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Capital Gains Tax

Capital Gains Tax upon Parents Death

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Clients mother died many years ago & at that point 50% of the parents house transferred into clients name. Father has now died and the house has been sold. Confused over CGT calc. Is the gain simply the proceeds less the market value of the property at date of fathers death (less any costs related to selling etc)?  A lot of money spent improving the property also when client owned 50% share. 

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By johngroganjga
01st Jul 2020 15:54

For the late father's share it's as you say.

For your client's share it's the probate value when he acquired it from his mother, plus his share of any enhancement expenditure in the interim.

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By NicoleM
01st Jul 2020 15:57

You would need to look at Inheritance Tax, for the half that father owned?

With CGT you can deduct the amount spend on improvements, if you have the invoices. You would use the sale proceeds, minus selling costs, minus improvements, minus market value when mother died. Also use the CGT allowance.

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By victoriarchalmers
01st Jul 2020 15:58

Sorry not following. The father died so client inherited it. And has now sold it. Unsure how to calculate gain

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Replying to victoriarchalmers:
By ireallyshouldknowthisbut
01st Jul 2020 16:15

**Edited**

I think you muddied the waters by suggesting your client acquired half of the property on the first death but now you are suggesting its all on the second death. Which is it?

Your base cost is the probate value on second death if all the the second death.

If half on the first death, then your base cost for that half is the probate value on the first death, and the second half as above.

NB as an aside, I would disagree about improvements of residential property being available for CGT relief. This is quite rare. Most of them are merely repairs. Eg new kitchens/bathroom/windows/roofs etc. To make it capital you really have to be building extensions or changing layouts.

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Replying to ireallyshouldknowthisbut:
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By victoriarchalmers
01st Jul 2020 16:34

Apologies. Client got 50% of the property when mother died back in 1991. Father died 2017 so client inherited his half. Now sold so subject to CGT. Are you saying I calculate 50% of the gain with base cost When mother died and then the other half when the father died?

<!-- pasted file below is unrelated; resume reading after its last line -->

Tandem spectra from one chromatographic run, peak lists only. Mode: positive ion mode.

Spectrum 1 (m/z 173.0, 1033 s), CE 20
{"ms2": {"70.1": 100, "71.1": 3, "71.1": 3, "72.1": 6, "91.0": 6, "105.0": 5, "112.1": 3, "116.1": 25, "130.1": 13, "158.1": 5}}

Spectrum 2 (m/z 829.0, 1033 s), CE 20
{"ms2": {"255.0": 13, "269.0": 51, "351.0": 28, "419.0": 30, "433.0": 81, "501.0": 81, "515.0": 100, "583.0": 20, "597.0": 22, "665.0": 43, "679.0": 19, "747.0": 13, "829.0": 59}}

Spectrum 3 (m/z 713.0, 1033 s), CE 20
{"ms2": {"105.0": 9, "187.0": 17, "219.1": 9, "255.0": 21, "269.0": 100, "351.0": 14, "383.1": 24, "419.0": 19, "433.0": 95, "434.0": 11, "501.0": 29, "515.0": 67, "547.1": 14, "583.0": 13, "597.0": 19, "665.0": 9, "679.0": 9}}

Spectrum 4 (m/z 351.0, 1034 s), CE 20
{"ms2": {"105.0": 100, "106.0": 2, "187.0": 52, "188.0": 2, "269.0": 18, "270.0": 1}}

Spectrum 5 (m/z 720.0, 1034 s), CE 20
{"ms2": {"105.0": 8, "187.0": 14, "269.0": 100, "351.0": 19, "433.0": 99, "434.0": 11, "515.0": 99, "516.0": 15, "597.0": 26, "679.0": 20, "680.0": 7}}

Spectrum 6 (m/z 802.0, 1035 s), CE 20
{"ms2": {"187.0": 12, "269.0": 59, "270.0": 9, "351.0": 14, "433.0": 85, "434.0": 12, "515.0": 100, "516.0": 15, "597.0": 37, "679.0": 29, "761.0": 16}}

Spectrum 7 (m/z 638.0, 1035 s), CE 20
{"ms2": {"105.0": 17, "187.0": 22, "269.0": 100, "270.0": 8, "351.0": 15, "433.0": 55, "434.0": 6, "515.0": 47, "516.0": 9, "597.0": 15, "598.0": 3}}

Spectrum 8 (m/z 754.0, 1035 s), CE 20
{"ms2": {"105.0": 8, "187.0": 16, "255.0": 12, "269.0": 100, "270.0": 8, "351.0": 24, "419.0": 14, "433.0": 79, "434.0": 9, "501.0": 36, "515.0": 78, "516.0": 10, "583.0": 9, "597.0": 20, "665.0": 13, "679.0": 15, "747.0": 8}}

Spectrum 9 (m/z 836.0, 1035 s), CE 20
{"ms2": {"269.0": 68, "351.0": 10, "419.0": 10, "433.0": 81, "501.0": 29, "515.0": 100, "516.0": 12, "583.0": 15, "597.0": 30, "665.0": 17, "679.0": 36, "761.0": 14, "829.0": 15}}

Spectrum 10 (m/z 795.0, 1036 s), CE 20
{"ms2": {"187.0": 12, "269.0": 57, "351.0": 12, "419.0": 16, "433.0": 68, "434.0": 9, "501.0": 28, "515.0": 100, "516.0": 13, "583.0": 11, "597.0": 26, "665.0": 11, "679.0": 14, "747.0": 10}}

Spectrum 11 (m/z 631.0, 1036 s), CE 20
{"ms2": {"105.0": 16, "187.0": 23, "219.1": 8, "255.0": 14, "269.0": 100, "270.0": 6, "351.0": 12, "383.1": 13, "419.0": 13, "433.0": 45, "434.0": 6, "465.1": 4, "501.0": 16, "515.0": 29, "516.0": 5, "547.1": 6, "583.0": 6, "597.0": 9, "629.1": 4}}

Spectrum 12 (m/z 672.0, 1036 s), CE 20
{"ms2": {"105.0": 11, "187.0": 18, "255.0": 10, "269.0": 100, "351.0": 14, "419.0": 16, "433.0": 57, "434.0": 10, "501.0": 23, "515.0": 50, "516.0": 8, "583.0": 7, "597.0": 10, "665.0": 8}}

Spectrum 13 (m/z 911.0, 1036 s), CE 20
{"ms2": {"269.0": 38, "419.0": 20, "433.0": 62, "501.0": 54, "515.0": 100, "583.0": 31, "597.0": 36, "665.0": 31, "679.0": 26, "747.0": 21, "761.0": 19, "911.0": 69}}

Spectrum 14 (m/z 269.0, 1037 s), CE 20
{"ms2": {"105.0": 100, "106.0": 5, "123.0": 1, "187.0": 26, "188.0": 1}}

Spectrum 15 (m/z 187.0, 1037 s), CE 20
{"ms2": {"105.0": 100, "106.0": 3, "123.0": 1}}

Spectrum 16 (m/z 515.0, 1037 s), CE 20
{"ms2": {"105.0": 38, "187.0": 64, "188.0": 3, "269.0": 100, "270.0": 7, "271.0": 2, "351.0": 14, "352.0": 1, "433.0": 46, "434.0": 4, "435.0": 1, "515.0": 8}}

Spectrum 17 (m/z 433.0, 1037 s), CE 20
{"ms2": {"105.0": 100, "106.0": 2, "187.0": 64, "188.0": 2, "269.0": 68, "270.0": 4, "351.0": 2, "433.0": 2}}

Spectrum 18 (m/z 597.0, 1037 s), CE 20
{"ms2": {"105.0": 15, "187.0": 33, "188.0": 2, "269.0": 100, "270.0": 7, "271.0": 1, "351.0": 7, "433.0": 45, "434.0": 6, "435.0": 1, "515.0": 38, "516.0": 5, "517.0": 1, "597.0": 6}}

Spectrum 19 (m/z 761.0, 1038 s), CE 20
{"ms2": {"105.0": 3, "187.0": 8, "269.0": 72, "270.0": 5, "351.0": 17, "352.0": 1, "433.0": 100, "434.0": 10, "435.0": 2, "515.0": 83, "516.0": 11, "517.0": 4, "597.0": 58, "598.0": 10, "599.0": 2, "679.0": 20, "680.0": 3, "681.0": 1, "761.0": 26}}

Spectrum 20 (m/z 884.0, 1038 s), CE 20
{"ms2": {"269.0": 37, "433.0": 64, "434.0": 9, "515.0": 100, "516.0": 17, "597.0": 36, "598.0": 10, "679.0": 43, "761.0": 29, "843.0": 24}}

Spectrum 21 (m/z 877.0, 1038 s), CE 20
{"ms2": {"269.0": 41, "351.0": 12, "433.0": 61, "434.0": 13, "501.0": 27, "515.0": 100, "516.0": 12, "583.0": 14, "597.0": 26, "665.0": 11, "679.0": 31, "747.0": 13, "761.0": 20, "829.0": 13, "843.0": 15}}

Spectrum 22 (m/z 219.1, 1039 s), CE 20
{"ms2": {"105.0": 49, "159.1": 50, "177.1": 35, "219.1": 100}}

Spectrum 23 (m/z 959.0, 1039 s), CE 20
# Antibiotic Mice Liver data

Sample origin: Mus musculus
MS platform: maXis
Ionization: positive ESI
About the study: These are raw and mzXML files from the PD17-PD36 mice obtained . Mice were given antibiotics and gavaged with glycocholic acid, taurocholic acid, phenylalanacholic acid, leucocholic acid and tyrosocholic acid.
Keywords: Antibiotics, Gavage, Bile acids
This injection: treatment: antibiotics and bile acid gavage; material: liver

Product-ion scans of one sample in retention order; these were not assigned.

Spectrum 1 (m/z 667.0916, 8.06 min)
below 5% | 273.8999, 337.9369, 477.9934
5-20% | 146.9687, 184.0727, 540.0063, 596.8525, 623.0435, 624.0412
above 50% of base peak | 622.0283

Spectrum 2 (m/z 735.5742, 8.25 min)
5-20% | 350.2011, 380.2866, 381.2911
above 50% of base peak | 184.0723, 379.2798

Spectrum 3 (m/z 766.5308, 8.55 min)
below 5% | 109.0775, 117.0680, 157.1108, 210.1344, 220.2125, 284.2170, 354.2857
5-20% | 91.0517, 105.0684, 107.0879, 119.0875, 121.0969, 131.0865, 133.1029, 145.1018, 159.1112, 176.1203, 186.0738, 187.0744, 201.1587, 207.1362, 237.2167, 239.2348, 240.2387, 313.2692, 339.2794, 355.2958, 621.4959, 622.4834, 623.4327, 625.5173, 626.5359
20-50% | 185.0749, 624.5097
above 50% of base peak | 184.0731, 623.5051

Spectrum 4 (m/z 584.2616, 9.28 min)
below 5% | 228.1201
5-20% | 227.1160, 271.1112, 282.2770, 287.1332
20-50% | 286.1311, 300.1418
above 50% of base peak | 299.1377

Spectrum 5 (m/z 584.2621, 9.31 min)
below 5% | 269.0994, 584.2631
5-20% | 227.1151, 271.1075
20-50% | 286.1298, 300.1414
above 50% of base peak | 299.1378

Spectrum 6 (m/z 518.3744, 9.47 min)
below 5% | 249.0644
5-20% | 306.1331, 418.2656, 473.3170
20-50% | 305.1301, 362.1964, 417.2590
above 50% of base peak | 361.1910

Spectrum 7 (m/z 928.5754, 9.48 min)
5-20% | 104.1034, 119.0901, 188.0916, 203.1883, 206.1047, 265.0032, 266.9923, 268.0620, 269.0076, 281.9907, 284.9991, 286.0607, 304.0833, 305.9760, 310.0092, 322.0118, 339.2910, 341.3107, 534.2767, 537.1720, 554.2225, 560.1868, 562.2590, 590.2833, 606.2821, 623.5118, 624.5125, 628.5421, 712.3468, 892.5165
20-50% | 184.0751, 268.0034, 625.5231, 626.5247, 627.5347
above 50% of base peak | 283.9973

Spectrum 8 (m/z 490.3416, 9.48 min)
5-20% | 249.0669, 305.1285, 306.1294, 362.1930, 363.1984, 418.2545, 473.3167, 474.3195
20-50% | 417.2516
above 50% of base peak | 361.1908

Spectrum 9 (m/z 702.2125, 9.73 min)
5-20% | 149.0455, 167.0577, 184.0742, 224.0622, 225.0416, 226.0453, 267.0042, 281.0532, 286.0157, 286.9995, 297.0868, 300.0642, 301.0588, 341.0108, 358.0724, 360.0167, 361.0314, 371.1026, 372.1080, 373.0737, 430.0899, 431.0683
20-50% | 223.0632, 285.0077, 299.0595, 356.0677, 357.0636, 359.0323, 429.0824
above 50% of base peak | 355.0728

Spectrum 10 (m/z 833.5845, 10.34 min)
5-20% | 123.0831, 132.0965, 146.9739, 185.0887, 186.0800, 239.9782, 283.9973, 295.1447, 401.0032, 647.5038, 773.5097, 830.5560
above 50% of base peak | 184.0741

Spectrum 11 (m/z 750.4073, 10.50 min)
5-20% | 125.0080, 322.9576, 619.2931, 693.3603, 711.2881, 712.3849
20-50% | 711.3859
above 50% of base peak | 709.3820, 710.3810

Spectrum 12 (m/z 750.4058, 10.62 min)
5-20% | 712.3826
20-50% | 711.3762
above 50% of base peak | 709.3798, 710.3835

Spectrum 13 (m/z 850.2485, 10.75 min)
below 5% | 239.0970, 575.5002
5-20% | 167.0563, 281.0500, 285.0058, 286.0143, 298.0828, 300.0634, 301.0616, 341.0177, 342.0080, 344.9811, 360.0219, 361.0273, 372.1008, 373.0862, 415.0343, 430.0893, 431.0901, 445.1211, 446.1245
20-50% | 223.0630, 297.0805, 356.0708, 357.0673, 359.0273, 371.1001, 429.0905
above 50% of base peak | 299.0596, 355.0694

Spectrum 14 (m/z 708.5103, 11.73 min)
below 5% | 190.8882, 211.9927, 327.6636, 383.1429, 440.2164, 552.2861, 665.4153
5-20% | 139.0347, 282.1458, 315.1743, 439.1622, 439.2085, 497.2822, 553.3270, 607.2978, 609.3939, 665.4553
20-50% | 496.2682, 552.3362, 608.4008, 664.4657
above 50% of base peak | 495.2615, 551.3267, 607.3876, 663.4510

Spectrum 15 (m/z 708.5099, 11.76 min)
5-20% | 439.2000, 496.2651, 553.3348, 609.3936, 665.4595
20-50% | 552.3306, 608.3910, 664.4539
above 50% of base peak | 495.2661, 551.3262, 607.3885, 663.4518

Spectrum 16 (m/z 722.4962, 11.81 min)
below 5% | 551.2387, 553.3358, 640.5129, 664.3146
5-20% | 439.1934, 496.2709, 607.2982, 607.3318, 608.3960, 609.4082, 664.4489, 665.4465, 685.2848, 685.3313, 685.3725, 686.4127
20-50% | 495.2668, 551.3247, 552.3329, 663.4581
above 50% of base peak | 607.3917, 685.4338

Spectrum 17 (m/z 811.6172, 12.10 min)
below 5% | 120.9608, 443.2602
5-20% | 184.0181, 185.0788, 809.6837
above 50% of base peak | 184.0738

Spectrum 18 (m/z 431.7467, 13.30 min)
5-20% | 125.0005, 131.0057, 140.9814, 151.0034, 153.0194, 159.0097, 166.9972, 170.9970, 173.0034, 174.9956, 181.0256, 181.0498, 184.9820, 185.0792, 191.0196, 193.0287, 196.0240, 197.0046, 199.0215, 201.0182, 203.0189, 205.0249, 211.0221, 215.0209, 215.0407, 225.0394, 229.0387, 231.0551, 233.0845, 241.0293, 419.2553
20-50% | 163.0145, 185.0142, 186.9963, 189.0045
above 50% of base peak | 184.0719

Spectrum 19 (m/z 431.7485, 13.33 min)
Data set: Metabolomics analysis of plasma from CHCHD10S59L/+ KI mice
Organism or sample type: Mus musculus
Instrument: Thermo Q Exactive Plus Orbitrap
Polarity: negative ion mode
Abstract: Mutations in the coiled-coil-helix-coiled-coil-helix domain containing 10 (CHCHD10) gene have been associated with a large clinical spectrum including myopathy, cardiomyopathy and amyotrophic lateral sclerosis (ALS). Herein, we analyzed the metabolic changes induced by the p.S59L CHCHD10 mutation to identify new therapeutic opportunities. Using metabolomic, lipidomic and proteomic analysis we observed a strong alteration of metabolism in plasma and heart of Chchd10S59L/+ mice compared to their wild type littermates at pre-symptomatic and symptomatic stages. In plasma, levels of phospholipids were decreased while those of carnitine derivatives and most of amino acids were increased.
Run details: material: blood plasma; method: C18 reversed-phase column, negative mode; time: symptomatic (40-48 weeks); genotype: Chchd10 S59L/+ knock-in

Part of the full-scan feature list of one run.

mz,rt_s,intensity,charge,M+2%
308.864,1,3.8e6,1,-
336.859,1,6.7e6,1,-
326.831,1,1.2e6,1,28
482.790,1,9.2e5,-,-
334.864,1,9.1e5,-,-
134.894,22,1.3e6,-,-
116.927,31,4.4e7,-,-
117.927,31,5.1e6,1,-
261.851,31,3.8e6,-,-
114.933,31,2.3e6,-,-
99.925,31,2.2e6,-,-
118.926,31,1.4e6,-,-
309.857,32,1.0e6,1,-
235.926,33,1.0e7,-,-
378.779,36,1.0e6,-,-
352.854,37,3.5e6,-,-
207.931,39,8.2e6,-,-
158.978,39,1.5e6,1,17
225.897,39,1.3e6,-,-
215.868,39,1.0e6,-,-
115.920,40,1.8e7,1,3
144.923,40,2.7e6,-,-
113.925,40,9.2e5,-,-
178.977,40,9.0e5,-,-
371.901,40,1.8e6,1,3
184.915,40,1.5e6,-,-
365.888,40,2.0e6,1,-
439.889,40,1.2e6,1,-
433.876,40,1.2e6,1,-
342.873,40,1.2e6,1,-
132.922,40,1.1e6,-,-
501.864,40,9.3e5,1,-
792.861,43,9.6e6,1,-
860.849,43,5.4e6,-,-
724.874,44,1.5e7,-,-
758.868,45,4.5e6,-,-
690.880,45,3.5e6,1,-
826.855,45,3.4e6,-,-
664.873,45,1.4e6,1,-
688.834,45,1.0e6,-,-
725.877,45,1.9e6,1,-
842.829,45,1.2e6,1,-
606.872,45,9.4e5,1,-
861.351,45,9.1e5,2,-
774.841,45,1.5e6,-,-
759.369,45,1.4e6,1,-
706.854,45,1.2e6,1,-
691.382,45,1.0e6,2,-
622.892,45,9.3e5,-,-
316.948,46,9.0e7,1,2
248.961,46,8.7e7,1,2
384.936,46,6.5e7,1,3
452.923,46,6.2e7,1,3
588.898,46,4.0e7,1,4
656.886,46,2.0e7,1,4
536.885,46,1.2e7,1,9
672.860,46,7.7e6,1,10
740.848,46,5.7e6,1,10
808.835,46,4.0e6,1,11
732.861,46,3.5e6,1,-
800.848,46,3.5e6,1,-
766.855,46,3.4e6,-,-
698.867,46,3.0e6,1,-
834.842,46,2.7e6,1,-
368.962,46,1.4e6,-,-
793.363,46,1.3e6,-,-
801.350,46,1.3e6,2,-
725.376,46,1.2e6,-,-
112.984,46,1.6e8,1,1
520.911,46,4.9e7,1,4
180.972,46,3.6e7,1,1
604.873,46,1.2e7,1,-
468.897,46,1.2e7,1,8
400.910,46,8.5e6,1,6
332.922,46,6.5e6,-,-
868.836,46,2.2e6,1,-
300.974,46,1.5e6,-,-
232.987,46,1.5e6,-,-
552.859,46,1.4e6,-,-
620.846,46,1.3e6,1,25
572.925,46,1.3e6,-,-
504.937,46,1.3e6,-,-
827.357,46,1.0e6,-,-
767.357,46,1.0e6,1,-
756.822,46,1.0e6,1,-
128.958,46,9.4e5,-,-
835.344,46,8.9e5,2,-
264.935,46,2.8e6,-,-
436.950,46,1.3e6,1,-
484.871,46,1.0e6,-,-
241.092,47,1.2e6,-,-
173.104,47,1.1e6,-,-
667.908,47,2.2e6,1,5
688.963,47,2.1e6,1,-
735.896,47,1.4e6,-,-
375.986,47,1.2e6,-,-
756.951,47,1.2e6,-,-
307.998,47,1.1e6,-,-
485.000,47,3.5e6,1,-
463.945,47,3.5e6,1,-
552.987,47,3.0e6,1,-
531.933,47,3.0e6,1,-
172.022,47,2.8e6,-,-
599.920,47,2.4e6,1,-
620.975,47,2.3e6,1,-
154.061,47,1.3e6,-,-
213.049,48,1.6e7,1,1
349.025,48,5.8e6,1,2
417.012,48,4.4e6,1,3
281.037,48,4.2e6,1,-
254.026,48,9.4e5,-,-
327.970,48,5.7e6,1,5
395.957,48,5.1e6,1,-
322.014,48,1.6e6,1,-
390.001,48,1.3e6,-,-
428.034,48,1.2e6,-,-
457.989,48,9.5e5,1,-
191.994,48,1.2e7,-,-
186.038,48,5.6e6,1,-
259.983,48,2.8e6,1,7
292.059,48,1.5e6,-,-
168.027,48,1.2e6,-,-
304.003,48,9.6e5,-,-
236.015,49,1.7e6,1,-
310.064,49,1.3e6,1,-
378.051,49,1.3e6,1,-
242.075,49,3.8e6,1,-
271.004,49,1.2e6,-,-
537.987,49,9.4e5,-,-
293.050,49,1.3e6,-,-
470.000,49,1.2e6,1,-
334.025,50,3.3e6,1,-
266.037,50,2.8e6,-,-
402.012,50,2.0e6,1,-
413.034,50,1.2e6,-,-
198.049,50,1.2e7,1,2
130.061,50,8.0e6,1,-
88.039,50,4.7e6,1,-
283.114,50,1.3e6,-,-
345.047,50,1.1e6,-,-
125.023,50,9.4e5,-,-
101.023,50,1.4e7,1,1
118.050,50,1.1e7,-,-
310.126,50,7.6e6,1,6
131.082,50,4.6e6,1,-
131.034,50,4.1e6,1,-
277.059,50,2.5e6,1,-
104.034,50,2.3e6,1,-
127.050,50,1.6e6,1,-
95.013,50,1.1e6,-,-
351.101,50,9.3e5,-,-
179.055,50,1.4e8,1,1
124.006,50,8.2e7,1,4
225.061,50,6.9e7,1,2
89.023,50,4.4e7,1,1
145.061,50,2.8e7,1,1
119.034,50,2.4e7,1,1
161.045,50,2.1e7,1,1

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Replying to victoriarchalmers:
By ireallyshouldknowthisbut
01st Jul 2020 16:44

victoriarchalmers wrote:

Apologies. Client got 50% of the property when mother died back in 1991. Father died 2017 so client inherited his half. Now sold so subject to CGT. Are you saying I calculate 50% of the gain with base cost When mother died and then the other half when the father died?

Yes. If thats what happened. Treat as two assets.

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Replying to ireallyshouldknowthisbut:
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By victoriarchalmers
01st Jul 2020 16:53

Perfect. Makes sense now! Thank you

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By NicoleM
01st Jul 2020 17:17

true, it said 'A lot of money spent improving the property', so perhaps I assumed incorrectly.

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By gainsborough
01st Jul 2020 16:40

...and probably look at discounting the first probate value if half acquired by client on the first death re reduced value where joint ownership exists (I think 10% used to be the generally accepted amount).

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By Tax Dragon
01st Jul 2020 17:05

It might not be quite as simple as the replies make out.

If, say, father had exclusive right to enjoy the property during his lifetime, then you have an IIP situation. That could be very good news for reducing the CGT bill - but very bad news for IHT. Who dealt with father's estate? They would have had to consider the issues. Defo worth getting your hands on the result of their considerations.

That said, 1991 was pre TRNB so the planning they would have done (severing the joint tenancy and leaving to your client) would have been intended to achieve the outcome suggested.

The discount wouldn't have applied on first death (related property) but would on second - but, in any event, you get the figures from the IHT position.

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